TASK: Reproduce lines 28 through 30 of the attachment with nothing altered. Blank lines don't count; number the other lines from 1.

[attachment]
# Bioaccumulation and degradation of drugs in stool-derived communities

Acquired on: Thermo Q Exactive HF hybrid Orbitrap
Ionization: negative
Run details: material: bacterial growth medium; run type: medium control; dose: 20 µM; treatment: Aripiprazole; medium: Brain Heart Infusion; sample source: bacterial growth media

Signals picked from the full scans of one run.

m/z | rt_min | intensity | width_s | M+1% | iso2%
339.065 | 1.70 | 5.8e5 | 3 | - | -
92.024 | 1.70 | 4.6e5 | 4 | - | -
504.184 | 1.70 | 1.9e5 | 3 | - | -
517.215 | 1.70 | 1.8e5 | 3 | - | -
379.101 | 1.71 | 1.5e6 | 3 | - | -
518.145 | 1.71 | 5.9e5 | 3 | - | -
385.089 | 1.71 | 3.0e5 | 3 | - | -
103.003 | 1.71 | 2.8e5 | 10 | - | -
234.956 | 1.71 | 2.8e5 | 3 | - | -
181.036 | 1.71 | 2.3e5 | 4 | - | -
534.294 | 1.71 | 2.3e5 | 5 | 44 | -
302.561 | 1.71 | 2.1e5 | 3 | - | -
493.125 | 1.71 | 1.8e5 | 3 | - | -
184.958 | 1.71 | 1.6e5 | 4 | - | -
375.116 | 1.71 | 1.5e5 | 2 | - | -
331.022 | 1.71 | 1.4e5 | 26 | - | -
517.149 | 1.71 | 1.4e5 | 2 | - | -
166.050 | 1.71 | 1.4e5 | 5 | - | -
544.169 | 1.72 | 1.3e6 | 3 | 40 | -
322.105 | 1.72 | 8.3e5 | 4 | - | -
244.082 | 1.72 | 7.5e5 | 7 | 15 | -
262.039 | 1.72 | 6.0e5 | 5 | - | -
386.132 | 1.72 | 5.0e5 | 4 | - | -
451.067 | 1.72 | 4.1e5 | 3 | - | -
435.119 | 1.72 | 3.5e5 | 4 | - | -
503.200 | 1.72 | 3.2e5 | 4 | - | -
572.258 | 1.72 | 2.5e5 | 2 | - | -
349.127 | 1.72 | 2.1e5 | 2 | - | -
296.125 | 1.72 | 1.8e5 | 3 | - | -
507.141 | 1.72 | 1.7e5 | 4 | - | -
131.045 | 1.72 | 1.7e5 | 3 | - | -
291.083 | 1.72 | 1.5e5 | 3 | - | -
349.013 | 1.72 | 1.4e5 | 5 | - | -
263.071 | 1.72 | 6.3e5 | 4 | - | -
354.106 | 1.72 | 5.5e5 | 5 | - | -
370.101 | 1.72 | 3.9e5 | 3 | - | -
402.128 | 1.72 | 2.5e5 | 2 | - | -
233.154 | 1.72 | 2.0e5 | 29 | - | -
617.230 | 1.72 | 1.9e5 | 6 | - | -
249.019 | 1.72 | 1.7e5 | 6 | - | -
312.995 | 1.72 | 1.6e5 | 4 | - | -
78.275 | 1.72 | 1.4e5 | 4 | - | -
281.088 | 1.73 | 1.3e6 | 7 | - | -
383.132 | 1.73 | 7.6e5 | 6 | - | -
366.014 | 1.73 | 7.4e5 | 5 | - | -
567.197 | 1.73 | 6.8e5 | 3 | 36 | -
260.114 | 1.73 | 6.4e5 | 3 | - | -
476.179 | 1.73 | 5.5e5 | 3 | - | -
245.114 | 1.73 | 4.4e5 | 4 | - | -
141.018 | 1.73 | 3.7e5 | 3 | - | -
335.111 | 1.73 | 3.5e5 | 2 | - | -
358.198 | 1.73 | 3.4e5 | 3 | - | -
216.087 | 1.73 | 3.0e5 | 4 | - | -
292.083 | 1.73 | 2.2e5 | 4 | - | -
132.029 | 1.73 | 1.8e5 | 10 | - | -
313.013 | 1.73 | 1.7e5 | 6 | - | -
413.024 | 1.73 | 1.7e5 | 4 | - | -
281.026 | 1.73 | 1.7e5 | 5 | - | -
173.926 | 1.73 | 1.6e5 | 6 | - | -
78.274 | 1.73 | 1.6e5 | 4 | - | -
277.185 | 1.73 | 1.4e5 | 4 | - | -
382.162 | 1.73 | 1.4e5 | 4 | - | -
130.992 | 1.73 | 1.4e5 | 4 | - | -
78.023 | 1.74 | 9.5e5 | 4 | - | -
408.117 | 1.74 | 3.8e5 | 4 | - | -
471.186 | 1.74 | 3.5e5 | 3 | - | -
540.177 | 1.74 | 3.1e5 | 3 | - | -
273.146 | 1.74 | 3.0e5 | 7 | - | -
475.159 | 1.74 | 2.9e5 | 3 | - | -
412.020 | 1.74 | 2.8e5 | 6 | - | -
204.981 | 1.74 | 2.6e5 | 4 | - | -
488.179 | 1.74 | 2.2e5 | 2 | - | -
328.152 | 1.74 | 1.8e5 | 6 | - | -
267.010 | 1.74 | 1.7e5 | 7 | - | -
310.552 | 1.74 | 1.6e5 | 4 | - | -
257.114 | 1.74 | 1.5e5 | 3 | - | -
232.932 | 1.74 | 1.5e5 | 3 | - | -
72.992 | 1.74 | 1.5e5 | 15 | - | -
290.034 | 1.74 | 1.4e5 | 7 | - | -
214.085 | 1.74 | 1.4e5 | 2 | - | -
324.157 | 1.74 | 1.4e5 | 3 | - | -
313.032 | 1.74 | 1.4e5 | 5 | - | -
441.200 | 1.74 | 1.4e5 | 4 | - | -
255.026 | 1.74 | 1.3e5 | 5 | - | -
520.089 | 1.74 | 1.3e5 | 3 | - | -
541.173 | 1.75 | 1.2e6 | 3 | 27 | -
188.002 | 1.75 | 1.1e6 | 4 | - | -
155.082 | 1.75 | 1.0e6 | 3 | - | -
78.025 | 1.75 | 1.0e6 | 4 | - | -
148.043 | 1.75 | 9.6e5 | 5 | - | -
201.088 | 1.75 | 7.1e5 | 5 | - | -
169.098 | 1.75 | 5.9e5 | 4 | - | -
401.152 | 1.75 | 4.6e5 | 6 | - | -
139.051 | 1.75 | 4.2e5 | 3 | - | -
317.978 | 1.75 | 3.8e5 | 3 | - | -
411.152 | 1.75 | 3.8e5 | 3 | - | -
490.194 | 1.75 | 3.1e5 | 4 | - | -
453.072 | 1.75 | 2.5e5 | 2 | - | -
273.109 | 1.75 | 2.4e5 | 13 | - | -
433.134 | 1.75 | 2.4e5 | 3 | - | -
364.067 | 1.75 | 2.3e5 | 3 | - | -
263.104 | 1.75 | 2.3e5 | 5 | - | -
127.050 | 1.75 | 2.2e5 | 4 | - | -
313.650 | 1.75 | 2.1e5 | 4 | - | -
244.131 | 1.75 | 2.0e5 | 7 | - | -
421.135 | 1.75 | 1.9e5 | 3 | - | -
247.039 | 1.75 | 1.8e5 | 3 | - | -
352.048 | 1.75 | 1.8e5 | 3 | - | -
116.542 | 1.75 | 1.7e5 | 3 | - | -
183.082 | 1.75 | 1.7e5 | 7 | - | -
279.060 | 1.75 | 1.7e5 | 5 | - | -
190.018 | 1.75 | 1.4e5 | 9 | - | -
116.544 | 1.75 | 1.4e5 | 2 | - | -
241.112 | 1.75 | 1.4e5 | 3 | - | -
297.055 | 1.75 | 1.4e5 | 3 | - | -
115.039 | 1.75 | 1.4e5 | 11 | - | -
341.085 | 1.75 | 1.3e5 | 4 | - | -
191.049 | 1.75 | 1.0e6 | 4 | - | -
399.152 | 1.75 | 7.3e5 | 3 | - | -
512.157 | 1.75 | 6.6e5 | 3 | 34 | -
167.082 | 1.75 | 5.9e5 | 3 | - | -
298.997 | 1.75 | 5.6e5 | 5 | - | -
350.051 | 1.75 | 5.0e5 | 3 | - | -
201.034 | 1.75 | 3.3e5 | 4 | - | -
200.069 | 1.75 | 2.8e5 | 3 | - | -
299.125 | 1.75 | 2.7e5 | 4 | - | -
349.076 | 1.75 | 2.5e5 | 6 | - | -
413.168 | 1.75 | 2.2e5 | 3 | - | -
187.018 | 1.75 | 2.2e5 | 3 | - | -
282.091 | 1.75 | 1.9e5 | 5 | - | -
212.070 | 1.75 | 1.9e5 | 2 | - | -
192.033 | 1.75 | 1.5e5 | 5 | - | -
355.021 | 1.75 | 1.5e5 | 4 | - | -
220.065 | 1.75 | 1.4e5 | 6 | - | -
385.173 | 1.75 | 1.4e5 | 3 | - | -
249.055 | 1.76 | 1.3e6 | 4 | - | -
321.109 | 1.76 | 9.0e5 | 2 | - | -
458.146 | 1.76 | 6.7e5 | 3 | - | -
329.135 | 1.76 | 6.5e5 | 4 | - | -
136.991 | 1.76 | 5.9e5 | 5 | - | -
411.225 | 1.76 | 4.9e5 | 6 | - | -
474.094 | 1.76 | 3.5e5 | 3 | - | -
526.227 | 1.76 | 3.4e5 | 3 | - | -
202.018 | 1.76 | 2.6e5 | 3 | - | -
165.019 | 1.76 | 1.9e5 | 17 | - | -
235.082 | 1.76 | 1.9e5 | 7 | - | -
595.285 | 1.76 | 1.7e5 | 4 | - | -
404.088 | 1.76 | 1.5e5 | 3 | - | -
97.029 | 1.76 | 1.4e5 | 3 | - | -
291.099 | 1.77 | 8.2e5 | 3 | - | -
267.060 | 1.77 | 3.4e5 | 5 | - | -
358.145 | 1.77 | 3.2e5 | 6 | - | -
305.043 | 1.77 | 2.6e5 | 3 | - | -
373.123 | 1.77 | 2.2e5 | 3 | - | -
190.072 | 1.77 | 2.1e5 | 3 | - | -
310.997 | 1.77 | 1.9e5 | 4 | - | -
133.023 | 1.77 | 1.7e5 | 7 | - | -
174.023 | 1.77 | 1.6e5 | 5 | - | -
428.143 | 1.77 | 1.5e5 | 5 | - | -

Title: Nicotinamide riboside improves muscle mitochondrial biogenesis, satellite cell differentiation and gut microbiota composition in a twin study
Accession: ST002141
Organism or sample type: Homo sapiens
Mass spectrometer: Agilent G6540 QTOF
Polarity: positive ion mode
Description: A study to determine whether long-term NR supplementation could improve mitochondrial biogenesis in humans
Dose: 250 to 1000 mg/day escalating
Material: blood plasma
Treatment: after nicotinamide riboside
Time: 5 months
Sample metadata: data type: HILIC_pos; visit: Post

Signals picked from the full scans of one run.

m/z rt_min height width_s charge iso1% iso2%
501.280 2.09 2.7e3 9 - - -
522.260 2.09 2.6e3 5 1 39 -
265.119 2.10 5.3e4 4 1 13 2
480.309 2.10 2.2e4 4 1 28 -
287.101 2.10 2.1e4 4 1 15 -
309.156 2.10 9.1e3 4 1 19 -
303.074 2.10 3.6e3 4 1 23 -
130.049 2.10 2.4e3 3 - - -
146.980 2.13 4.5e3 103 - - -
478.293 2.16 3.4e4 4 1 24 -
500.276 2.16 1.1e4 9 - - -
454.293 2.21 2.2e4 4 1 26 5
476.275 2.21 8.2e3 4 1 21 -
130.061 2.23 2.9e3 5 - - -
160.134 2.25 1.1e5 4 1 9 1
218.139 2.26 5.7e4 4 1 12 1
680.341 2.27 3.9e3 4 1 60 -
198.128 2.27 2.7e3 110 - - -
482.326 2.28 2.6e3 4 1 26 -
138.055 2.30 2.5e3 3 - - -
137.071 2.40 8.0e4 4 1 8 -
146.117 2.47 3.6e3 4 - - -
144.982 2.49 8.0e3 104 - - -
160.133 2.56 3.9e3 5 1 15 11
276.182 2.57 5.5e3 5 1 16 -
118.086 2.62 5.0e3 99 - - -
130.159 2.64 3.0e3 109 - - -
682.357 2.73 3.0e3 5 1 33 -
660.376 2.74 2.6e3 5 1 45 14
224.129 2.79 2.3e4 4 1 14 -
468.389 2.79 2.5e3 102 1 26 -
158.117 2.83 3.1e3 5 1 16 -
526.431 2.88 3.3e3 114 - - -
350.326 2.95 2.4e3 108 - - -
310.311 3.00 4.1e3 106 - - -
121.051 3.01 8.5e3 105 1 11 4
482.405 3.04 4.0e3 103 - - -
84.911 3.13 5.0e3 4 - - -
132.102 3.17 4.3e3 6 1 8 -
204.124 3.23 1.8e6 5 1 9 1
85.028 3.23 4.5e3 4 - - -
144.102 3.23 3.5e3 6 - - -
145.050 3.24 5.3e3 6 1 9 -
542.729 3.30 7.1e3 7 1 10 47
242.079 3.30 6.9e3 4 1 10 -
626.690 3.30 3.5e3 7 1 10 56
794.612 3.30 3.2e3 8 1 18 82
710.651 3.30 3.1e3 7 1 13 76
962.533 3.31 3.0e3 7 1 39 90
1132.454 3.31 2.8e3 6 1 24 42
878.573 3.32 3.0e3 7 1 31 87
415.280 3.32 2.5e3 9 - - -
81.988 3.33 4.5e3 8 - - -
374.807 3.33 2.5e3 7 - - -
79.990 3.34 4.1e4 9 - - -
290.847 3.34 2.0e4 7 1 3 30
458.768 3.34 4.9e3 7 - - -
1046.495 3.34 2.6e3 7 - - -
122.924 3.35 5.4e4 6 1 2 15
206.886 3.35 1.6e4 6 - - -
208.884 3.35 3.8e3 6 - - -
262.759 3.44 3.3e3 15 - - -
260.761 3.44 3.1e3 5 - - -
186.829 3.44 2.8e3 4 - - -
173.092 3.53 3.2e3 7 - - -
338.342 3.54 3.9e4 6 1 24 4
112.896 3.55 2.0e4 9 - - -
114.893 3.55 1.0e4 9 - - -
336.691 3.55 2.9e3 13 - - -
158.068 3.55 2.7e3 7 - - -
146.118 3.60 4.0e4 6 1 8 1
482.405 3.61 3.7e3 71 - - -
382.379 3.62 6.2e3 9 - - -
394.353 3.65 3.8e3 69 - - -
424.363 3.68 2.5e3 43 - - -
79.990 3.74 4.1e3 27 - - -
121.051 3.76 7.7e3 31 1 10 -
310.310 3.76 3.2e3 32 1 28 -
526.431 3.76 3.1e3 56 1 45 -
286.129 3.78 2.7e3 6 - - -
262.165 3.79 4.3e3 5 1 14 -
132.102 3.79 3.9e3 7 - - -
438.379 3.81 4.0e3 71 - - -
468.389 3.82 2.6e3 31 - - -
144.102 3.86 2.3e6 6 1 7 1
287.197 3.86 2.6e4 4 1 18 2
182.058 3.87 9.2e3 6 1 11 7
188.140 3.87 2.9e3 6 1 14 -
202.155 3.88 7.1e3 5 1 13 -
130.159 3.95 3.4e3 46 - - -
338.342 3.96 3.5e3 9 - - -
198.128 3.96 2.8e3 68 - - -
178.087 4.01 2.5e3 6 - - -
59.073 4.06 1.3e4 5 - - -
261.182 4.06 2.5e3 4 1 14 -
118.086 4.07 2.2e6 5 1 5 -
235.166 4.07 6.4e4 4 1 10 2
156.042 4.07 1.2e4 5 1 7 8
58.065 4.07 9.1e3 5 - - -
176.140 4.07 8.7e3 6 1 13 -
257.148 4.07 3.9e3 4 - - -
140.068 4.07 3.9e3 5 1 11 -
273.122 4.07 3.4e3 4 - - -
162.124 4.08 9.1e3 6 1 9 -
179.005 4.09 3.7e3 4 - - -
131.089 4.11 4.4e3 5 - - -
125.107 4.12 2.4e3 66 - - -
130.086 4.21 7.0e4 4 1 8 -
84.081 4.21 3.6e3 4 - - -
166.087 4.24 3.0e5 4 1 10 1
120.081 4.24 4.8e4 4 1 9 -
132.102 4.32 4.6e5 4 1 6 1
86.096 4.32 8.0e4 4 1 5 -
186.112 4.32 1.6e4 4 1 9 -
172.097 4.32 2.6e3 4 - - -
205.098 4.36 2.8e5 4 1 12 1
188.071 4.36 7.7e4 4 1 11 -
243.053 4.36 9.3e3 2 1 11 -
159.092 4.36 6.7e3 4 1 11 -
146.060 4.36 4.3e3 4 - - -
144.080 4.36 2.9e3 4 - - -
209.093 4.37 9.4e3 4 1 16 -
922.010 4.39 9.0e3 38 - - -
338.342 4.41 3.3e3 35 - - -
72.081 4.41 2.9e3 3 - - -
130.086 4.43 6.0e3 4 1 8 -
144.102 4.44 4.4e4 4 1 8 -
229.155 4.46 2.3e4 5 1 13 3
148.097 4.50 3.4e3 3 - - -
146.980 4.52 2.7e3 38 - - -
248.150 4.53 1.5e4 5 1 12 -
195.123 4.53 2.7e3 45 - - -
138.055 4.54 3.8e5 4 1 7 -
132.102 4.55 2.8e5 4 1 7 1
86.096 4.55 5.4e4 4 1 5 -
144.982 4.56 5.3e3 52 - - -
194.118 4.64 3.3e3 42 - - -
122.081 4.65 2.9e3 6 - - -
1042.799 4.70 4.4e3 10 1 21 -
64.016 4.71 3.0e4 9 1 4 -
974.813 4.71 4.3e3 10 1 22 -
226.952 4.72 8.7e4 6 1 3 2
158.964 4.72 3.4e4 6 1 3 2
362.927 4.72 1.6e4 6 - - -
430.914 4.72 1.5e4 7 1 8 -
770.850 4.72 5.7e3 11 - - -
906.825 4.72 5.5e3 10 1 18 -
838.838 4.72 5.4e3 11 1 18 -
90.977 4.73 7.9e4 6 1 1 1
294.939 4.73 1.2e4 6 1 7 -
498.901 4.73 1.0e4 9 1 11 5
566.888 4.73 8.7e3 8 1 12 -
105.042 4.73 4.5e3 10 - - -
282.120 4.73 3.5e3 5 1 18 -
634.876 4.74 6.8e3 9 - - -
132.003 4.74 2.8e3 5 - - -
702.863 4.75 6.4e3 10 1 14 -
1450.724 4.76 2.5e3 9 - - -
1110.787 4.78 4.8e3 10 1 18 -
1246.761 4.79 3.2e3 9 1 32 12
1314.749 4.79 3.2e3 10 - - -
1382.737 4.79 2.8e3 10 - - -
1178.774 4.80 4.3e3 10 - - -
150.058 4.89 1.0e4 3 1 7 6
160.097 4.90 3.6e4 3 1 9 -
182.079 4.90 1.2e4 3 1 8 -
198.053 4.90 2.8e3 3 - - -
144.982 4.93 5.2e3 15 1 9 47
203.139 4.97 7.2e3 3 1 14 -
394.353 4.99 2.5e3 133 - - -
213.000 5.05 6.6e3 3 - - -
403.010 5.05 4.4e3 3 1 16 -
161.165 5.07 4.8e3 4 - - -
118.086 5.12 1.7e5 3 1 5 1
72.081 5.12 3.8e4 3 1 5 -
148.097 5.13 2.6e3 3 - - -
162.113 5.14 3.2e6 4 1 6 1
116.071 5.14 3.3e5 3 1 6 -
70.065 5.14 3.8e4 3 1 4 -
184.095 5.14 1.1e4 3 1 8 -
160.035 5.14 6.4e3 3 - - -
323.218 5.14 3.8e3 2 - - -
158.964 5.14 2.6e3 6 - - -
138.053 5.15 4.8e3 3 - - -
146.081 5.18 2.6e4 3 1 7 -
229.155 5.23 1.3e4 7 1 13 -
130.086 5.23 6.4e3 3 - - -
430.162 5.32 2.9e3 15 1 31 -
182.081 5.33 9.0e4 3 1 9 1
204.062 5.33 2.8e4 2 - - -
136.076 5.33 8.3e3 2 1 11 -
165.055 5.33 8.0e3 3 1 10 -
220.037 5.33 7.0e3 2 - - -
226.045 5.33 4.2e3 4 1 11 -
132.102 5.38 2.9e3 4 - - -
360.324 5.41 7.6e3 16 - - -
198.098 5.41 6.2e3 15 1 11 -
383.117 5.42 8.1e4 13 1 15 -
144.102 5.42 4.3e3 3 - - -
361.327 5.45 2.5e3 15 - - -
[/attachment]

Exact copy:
262.039 | 1.72 | 6.0e5 | 5 | - | -
386.132 | 1.72 | 5.0e5 | 4 | - | -
451.067 | 1.72 | 4.1e5 | 3 | - | -